The leader of the board that directs South Carolina's health and environmental agency promised Wednesday to select a new director by November as senators questioned how the agency is handling its emergency powers during the COVID-19 pandemic.
The South Carolina Department of Health and Environmental Control has been without a director since June when Rick Toomey stepped down to spend more time with his family. Toomey worked for the agency for 15 months after DHEC spent 17 months looking for a new director.
Agency attorney Marshall Taylor is acting director — the fourth time he has taken that role in his DHEC career.
It is critical with the COVID-19 pandemic that DHEC hire a new director as soon as possible, making sure that hire is also right for the job, state Senate Majority Leader Shane Massey told DHEC Board Chairman Mark Elam at a Wednesday subcommittee meeting.
"DHEC is the point agency on most of the things happening in the state right now," said Massey, a Republican from Edgefield.
Elam said the agency hired a firm to help find a new director and is focusing on in-state candidates. He promised the board would vote on the director in November and have that name ready for Senate confirmation in January when the General Assembly returns.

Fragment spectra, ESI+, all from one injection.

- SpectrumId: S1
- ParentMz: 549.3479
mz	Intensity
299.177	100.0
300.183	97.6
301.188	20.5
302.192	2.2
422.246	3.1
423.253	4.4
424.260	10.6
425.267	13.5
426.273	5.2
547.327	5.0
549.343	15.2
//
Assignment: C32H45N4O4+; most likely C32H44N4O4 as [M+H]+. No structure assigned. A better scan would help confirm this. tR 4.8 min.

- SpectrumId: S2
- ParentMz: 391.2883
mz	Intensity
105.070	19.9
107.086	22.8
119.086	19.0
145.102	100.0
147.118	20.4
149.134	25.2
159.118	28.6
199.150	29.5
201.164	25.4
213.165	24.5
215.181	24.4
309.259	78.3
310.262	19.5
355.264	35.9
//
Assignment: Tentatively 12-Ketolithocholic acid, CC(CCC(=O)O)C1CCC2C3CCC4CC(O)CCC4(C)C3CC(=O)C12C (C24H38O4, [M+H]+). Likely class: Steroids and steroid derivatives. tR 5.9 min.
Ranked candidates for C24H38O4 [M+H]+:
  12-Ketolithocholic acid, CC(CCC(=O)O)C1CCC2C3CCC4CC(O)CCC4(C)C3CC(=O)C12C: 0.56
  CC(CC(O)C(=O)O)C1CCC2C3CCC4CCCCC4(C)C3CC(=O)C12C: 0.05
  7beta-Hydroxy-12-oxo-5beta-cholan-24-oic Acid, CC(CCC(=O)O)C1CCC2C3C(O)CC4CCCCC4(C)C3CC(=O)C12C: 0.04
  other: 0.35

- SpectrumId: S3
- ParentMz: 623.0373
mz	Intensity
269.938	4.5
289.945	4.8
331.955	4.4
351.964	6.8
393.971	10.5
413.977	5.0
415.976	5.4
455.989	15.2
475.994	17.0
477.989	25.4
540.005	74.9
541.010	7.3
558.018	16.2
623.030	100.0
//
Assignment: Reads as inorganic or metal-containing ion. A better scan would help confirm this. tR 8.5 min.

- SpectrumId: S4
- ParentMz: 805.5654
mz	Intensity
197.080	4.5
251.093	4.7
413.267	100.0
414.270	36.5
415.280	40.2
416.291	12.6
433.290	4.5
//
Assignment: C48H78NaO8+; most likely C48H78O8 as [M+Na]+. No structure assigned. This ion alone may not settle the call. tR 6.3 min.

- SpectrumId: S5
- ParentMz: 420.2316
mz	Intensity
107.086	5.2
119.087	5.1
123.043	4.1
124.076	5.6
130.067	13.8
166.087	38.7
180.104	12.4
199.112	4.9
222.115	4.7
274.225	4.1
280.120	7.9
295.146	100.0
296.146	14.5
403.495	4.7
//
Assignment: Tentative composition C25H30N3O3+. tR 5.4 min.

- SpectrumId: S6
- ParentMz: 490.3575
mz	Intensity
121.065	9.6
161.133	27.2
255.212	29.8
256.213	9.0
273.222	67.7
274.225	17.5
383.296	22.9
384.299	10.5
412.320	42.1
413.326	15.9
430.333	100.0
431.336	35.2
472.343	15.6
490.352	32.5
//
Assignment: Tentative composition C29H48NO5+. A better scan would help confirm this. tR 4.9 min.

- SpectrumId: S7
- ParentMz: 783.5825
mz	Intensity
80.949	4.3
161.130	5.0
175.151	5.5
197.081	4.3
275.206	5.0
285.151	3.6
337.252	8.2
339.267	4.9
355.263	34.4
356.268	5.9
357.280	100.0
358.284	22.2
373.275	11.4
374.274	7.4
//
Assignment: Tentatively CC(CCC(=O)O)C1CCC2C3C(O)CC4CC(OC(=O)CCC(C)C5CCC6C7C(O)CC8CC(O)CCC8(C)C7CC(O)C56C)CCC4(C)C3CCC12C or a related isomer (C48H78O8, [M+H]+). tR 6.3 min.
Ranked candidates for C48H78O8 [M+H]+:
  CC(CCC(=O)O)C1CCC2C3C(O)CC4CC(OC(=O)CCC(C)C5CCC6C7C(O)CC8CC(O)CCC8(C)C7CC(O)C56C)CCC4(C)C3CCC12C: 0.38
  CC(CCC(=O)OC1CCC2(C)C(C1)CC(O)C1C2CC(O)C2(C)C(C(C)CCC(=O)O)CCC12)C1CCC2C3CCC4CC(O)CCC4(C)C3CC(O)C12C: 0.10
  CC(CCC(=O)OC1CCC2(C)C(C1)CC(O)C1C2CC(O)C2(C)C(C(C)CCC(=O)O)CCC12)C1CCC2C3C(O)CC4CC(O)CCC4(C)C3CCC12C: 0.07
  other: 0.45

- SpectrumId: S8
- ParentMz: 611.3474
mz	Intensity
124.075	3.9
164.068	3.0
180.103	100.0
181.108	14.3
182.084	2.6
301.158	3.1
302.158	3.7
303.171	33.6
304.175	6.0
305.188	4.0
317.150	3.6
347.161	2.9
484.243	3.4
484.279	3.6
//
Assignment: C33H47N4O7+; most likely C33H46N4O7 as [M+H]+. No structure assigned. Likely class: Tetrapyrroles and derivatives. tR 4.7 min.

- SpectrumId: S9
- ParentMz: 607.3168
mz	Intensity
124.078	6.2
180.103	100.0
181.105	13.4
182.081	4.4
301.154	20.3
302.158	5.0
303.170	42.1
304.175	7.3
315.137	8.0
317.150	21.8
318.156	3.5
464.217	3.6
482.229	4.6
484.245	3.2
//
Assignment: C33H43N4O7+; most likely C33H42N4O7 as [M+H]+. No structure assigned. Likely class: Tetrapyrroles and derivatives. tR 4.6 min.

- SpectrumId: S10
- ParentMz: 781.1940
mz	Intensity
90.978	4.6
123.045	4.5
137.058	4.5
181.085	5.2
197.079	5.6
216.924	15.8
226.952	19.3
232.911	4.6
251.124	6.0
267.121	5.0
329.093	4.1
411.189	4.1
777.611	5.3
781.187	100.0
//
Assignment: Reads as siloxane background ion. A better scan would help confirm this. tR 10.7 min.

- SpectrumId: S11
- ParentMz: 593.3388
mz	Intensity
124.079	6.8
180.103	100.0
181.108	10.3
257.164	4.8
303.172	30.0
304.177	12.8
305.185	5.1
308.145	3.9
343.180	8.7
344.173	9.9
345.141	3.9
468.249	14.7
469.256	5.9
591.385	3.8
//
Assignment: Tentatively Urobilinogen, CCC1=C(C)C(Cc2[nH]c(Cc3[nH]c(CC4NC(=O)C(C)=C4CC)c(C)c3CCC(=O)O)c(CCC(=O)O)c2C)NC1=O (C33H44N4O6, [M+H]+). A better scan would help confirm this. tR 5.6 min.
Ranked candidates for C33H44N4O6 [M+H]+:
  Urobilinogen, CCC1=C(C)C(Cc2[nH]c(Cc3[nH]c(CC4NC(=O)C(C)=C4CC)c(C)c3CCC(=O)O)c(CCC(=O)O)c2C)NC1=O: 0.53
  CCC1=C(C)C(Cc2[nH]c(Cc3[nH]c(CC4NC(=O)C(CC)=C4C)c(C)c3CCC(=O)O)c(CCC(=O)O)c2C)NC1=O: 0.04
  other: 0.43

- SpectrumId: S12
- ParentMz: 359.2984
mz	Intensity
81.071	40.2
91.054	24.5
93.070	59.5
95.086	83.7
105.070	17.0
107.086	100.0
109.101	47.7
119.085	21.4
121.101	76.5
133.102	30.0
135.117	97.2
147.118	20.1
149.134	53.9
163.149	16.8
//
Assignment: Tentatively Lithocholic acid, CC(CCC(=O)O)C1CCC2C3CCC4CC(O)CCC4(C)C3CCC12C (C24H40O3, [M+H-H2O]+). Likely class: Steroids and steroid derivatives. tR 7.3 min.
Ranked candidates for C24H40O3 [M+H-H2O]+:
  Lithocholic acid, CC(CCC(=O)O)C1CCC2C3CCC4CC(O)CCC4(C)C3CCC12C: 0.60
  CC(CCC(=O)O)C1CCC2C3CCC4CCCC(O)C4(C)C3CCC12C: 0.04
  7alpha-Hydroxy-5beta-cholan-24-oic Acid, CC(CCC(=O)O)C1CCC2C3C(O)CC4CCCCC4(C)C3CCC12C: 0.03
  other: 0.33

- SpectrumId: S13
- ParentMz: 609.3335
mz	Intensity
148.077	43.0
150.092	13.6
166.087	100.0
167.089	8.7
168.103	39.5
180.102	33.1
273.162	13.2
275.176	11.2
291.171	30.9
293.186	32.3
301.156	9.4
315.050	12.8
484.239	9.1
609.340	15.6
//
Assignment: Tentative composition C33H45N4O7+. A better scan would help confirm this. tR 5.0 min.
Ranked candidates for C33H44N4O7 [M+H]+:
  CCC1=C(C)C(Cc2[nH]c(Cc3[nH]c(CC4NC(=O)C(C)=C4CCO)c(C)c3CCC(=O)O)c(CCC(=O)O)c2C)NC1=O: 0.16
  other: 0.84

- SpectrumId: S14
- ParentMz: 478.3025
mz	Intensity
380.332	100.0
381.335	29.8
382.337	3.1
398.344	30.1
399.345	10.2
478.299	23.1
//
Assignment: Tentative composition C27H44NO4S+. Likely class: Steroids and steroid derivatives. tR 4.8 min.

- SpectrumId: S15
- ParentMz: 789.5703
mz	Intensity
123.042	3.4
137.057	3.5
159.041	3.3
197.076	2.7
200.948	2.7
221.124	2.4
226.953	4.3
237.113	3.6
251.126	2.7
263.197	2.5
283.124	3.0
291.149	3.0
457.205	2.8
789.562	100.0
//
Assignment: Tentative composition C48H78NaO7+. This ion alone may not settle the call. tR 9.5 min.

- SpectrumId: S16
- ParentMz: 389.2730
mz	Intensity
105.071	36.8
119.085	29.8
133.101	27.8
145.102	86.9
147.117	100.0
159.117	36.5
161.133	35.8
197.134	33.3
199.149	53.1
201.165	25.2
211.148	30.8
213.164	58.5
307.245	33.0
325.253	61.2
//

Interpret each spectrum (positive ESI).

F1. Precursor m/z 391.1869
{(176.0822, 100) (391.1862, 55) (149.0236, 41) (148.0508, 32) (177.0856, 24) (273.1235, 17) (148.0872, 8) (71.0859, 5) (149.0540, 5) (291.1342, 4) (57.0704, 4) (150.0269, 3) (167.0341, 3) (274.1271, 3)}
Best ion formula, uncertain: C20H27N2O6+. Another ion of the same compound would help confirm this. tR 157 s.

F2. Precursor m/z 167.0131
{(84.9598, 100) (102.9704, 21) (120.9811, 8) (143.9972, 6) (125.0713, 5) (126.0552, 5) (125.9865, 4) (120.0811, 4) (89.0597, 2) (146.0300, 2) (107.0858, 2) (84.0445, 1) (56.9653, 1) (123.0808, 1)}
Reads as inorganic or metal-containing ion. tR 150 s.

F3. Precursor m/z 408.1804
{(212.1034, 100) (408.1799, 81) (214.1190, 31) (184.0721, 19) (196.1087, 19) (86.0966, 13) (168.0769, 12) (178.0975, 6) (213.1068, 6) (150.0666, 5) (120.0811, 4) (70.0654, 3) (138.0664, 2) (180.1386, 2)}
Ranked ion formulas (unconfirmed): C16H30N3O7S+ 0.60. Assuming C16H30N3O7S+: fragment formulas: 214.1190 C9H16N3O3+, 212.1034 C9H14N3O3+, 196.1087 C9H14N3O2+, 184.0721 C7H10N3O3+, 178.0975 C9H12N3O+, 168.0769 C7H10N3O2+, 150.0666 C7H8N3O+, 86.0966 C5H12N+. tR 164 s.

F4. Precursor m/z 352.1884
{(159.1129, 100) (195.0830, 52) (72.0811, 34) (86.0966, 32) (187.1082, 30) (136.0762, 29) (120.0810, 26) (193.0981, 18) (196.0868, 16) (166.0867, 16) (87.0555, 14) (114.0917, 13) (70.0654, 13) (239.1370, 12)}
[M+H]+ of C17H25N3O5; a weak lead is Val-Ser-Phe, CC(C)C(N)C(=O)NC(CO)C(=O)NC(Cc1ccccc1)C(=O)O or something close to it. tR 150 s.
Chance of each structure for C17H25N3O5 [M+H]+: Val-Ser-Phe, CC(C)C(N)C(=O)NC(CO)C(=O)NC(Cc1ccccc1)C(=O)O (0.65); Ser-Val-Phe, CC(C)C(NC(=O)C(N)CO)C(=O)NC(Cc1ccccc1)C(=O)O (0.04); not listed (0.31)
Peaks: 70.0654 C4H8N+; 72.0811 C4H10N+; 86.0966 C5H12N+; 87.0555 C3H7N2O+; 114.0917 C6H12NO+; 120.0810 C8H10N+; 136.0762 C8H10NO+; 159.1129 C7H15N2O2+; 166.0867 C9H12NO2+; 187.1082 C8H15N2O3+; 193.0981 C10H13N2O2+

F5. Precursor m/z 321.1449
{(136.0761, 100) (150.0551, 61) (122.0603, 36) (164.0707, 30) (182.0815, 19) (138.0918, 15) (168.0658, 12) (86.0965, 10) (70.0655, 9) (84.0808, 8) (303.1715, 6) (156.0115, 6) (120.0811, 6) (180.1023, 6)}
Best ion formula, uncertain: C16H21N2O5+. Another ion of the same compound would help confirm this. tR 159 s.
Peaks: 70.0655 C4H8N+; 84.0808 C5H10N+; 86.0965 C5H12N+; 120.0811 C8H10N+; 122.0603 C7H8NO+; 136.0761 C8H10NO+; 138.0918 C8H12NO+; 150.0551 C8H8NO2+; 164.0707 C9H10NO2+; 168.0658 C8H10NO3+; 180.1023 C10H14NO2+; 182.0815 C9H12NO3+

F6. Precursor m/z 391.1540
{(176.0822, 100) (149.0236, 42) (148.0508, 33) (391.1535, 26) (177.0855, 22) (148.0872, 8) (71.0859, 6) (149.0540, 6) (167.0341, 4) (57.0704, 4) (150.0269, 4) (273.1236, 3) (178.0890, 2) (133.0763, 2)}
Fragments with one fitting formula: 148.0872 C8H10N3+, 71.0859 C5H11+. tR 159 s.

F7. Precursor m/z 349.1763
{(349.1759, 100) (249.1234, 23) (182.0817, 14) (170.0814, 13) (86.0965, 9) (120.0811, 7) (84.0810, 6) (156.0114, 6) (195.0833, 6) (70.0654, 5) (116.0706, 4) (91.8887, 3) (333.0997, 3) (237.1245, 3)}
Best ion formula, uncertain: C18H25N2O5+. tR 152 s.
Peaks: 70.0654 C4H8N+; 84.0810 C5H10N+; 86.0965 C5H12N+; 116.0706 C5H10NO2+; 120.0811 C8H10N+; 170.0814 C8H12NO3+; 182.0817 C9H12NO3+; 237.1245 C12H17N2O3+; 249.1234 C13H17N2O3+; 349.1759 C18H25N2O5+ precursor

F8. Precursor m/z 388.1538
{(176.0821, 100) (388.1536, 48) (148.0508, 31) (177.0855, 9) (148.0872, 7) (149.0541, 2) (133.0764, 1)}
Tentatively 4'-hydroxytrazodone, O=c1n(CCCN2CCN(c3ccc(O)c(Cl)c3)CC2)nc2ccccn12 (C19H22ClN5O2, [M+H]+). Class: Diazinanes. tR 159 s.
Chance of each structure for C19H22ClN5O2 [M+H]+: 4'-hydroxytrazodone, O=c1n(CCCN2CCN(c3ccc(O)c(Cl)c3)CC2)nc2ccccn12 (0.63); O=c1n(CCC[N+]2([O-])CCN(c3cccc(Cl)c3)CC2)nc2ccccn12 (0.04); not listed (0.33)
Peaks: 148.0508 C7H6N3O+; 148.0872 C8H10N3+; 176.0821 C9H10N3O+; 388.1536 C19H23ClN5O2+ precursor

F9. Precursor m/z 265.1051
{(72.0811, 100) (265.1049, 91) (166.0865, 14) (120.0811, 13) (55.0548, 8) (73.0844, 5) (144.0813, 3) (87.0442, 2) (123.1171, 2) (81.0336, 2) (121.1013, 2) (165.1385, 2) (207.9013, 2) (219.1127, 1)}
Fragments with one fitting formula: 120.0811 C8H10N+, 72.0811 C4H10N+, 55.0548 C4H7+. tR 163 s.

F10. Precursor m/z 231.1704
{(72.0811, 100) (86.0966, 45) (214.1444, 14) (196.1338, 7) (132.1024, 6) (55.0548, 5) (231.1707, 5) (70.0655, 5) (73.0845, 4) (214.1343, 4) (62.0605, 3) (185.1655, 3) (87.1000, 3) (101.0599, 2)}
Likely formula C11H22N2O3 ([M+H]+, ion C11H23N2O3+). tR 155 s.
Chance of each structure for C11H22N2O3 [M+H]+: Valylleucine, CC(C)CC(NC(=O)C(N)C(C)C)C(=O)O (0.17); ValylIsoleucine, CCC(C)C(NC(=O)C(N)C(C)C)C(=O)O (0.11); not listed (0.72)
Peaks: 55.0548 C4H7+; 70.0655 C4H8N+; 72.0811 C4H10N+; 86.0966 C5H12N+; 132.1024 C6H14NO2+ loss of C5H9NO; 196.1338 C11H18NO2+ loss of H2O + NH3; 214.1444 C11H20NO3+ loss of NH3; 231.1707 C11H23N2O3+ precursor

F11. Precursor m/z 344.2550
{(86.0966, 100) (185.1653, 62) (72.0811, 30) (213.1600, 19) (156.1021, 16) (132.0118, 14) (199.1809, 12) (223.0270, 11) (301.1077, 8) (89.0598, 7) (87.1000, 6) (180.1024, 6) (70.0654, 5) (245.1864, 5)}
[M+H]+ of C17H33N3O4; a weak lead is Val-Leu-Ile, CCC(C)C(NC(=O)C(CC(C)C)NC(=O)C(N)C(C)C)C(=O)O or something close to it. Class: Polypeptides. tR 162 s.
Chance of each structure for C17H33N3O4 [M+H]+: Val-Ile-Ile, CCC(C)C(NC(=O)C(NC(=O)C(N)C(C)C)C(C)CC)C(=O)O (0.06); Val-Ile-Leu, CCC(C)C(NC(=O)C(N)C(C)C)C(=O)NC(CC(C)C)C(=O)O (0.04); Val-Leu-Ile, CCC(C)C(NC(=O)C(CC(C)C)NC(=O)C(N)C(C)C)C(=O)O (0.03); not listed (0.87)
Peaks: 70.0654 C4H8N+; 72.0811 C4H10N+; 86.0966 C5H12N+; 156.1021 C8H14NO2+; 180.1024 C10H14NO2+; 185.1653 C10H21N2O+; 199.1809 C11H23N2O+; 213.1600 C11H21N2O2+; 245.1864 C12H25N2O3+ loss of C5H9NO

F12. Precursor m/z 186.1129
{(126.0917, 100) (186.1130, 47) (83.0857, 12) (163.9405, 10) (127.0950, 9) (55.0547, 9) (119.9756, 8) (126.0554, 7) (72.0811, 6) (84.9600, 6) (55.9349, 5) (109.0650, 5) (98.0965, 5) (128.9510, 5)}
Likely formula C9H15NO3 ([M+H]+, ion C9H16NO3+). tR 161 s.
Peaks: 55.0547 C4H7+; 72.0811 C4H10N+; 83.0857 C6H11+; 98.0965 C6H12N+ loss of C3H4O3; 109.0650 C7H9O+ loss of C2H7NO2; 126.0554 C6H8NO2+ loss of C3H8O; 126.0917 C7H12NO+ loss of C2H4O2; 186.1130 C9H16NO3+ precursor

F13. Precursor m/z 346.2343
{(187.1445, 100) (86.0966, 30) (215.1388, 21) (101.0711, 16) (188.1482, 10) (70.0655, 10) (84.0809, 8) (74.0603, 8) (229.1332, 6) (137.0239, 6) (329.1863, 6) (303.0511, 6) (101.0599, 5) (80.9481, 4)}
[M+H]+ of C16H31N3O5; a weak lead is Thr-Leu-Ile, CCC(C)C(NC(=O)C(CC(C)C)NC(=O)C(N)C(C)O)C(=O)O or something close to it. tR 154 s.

Sen. Dick Harpootlian questioned Taylor on DHEC's powers under the state of emergency amid the pandemic, inquiring why the agency seems hesitant to shut down bars and restaurants that break pandemic rules on masks and crowd sizes when they clearly have the right to do so during a public health emergency.
The Columbia Democrat, a frequent critic of bars that break rules and cause quality of life issues in his district near the University of South Carolina, cited a bar in Horry County that had hundreds of people without masks during a motorcycle rally in June.
"If you went in the kitchen and found human excrement, you would shut them down right then," Harpootlian said.
Taylor said the governor's emergency orders leaned on local law enforcement to handle the enforcement of pandemic rules.
Senators also asked about the COVID-19 case numbers reported to the agency. On Tuesday, DHEC announced a Georgia hospital system failed to report to the agency the results of 15,000 tests done on South Carolina residents over the past six months. About 2,000 of the tests were positive, so tracing people to try to stop the spread of the virus was impossible.
Taylor said he had confidence in DHEC's COVID-19 numbers, but they were only as good as what was reported by labs.
"DHEC reports what is reported to DHEC," Taylor said.
The state's COVID-19 numbers are down from their July peak, when South Carolina was one of the worst states in the nation for new cases. But the state has reported 293 new cases per 100,000 people over the past two weeks, which ranks ninth in the country for new cases per capita, according to data kept by The Associated Press.
DHEC wants the rate of tests that come back positive to fall below 5% to feel confident the pandemic is coming under control. South Carolina hasn't approached that rate in months — and, according to data collected by the agency, is second in the country for highest COVID-19 positivity rates.